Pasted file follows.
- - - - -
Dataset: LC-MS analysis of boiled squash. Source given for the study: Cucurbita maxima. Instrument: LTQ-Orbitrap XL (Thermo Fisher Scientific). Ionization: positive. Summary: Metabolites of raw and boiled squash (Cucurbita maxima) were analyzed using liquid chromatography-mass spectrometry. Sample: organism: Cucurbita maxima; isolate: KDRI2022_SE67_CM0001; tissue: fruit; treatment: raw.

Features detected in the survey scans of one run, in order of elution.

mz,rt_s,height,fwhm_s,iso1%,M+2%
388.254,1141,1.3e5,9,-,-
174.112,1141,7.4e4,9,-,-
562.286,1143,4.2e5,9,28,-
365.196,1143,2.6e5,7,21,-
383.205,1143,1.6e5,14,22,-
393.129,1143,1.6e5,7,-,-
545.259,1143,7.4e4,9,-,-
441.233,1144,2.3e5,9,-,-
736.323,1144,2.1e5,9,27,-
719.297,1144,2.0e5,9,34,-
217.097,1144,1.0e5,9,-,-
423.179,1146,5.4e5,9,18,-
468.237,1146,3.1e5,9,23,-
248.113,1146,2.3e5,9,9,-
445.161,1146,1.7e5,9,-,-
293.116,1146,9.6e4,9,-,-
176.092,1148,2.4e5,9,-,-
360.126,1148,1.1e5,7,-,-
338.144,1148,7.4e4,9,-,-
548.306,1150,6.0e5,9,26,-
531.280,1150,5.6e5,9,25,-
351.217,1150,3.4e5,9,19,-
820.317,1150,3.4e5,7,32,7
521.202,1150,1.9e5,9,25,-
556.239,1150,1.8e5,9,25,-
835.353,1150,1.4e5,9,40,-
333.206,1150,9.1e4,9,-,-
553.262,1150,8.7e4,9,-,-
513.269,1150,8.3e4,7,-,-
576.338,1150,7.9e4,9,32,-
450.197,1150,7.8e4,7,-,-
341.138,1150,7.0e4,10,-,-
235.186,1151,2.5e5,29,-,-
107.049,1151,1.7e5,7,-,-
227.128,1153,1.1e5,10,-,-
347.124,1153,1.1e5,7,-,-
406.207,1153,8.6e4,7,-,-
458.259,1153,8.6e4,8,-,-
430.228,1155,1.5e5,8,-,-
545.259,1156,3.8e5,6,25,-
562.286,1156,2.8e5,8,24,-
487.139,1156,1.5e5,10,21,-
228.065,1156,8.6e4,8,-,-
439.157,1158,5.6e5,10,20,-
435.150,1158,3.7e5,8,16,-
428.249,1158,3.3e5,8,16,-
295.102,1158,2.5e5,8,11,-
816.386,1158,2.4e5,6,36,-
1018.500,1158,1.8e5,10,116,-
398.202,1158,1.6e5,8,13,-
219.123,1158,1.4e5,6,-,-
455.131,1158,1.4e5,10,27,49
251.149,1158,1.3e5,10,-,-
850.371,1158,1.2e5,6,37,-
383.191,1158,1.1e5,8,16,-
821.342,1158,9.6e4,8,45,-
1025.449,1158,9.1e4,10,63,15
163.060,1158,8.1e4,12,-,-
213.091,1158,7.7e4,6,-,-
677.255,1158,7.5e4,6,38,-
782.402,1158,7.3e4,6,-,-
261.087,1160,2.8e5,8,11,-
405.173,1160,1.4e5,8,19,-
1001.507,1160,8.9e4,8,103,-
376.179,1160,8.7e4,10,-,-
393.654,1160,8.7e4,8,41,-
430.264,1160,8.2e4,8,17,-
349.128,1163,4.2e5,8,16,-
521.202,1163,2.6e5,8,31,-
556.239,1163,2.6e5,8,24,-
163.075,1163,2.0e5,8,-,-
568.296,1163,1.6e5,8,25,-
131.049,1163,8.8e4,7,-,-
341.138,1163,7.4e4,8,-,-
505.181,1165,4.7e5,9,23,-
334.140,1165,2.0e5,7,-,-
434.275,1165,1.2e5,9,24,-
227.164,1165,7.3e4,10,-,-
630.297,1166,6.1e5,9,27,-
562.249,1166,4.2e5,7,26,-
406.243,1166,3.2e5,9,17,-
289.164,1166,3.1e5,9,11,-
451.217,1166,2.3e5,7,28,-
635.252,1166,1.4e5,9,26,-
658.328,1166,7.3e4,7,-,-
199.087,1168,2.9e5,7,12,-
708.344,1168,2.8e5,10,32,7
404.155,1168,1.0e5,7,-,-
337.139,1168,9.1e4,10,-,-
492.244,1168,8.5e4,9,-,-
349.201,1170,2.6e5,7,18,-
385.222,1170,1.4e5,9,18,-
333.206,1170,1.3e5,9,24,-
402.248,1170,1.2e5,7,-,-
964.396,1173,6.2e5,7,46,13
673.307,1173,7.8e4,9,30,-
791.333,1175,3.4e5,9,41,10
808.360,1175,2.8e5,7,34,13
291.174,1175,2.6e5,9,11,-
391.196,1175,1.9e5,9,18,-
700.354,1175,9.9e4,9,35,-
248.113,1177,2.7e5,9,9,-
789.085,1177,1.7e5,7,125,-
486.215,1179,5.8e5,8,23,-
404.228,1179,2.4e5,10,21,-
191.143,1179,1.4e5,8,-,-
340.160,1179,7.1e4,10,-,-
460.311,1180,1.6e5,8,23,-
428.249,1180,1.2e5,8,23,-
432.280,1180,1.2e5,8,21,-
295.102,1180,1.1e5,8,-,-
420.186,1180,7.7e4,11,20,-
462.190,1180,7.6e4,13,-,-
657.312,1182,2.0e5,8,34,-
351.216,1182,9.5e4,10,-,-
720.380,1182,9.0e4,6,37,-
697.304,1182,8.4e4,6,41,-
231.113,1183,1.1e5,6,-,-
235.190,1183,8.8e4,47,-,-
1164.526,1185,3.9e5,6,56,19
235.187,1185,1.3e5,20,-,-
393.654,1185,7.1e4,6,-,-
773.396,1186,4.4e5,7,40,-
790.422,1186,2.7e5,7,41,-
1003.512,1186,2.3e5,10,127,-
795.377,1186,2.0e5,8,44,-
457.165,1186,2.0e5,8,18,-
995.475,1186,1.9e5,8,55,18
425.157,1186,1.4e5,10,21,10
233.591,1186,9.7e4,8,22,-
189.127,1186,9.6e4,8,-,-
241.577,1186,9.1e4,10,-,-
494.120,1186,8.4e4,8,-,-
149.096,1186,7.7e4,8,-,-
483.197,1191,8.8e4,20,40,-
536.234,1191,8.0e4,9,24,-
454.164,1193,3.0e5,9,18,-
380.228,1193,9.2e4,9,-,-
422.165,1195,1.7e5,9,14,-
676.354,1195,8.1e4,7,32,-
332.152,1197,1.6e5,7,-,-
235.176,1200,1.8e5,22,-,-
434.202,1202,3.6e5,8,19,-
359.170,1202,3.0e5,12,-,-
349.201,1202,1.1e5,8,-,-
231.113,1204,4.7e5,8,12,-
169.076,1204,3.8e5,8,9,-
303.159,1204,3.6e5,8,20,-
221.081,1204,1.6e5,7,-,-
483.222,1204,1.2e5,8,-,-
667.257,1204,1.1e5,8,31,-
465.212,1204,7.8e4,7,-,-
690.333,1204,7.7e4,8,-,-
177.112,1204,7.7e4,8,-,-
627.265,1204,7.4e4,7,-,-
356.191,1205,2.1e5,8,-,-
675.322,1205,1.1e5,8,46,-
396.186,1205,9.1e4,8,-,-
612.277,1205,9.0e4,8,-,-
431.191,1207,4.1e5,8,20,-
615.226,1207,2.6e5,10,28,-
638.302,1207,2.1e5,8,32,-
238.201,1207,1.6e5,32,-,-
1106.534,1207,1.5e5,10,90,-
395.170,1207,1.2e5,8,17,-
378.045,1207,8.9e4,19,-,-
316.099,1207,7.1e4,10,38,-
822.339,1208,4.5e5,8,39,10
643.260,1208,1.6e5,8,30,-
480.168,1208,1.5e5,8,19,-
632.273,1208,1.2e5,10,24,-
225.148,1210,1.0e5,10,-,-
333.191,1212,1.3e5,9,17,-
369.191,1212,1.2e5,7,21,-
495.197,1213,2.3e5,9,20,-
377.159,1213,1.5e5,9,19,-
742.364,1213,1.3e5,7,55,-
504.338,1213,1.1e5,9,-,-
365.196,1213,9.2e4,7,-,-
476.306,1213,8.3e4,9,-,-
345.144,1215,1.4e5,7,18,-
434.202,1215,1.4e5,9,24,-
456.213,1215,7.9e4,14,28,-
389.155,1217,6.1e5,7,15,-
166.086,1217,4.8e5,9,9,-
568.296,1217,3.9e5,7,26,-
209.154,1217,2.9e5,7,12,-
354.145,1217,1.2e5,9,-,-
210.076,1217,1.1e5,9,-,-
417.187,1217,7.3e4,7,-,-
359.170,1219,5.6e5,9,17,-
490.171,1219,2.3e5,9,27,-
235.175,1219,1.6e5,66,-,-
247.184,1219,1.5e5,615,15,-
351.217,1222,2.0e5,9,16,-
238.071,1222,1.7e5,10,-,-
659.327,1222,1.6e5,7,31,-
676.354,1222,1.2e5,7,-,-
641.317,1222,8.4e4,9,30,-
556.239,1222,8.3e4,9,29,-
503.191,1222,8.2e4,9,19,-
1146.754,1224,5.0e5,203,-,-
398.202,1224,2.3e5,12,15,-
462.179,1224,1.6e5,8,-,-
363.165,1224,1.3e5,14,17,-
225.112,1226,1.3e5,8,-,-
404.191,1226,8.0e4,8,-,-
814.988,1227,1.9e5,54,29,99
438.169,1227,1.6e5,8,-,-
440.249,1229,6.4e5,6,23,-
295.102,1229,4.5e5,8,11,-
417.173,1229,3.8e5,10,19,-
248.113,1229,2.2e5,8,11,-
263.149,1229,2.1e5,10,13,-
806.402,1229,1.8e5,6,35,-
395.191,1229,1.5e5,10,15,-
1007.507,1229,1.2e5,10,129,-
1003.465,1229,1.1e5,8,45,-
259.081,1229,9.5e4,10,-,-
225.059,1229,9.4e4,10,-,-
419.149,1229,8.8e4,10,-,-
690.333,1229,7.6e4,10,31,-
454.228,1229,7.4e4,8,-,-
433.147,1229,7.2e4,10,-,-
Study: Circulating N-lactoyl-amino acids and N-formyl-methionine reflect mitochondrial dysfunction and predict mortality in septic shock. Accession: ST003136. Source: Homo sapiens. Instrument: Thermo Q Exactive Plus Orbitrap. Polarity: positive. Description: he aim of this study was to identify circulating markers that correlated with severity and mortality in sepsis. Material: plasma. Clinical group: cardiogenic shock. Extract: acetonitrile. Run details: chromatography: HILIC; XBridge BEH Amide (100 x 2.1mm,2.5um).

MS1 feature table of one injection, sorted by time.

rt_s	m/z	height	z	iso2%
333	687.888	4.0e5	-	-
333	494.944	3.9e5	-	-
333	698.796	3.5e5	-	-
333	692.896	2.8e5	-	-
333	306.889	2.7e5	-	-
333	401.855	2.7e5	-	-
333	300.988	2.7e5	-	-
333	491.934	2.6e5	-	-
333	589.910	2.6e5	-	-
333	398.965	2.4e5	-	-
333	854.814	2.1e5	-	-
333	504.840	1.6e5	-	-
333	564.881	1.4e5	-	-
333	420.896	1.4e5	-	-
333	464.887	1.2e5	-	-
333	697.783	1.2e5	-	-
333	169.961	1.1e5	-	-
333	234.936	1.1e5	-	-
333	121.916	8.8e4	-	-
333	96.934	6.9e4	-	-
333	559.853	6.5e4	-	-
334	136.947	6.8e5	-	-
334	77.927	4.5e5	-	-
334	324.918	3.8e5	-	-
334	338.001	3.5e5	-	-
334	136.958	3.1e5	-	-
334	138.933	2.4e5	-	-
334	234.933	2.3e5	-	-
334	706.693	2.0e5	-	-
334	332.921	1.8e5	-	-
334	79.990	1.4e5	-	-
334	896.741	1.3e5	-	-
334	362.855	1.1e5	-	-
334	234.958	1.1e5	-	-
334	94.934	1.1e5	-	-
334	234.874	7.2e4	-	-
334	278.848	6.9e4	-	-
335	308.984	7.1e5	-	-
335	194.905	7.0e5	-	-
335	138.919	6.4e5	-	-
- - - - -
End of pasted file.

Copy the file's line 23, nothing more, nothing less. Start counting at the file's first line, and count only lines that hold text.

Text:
548.306,1150,6.0e5,9,26,-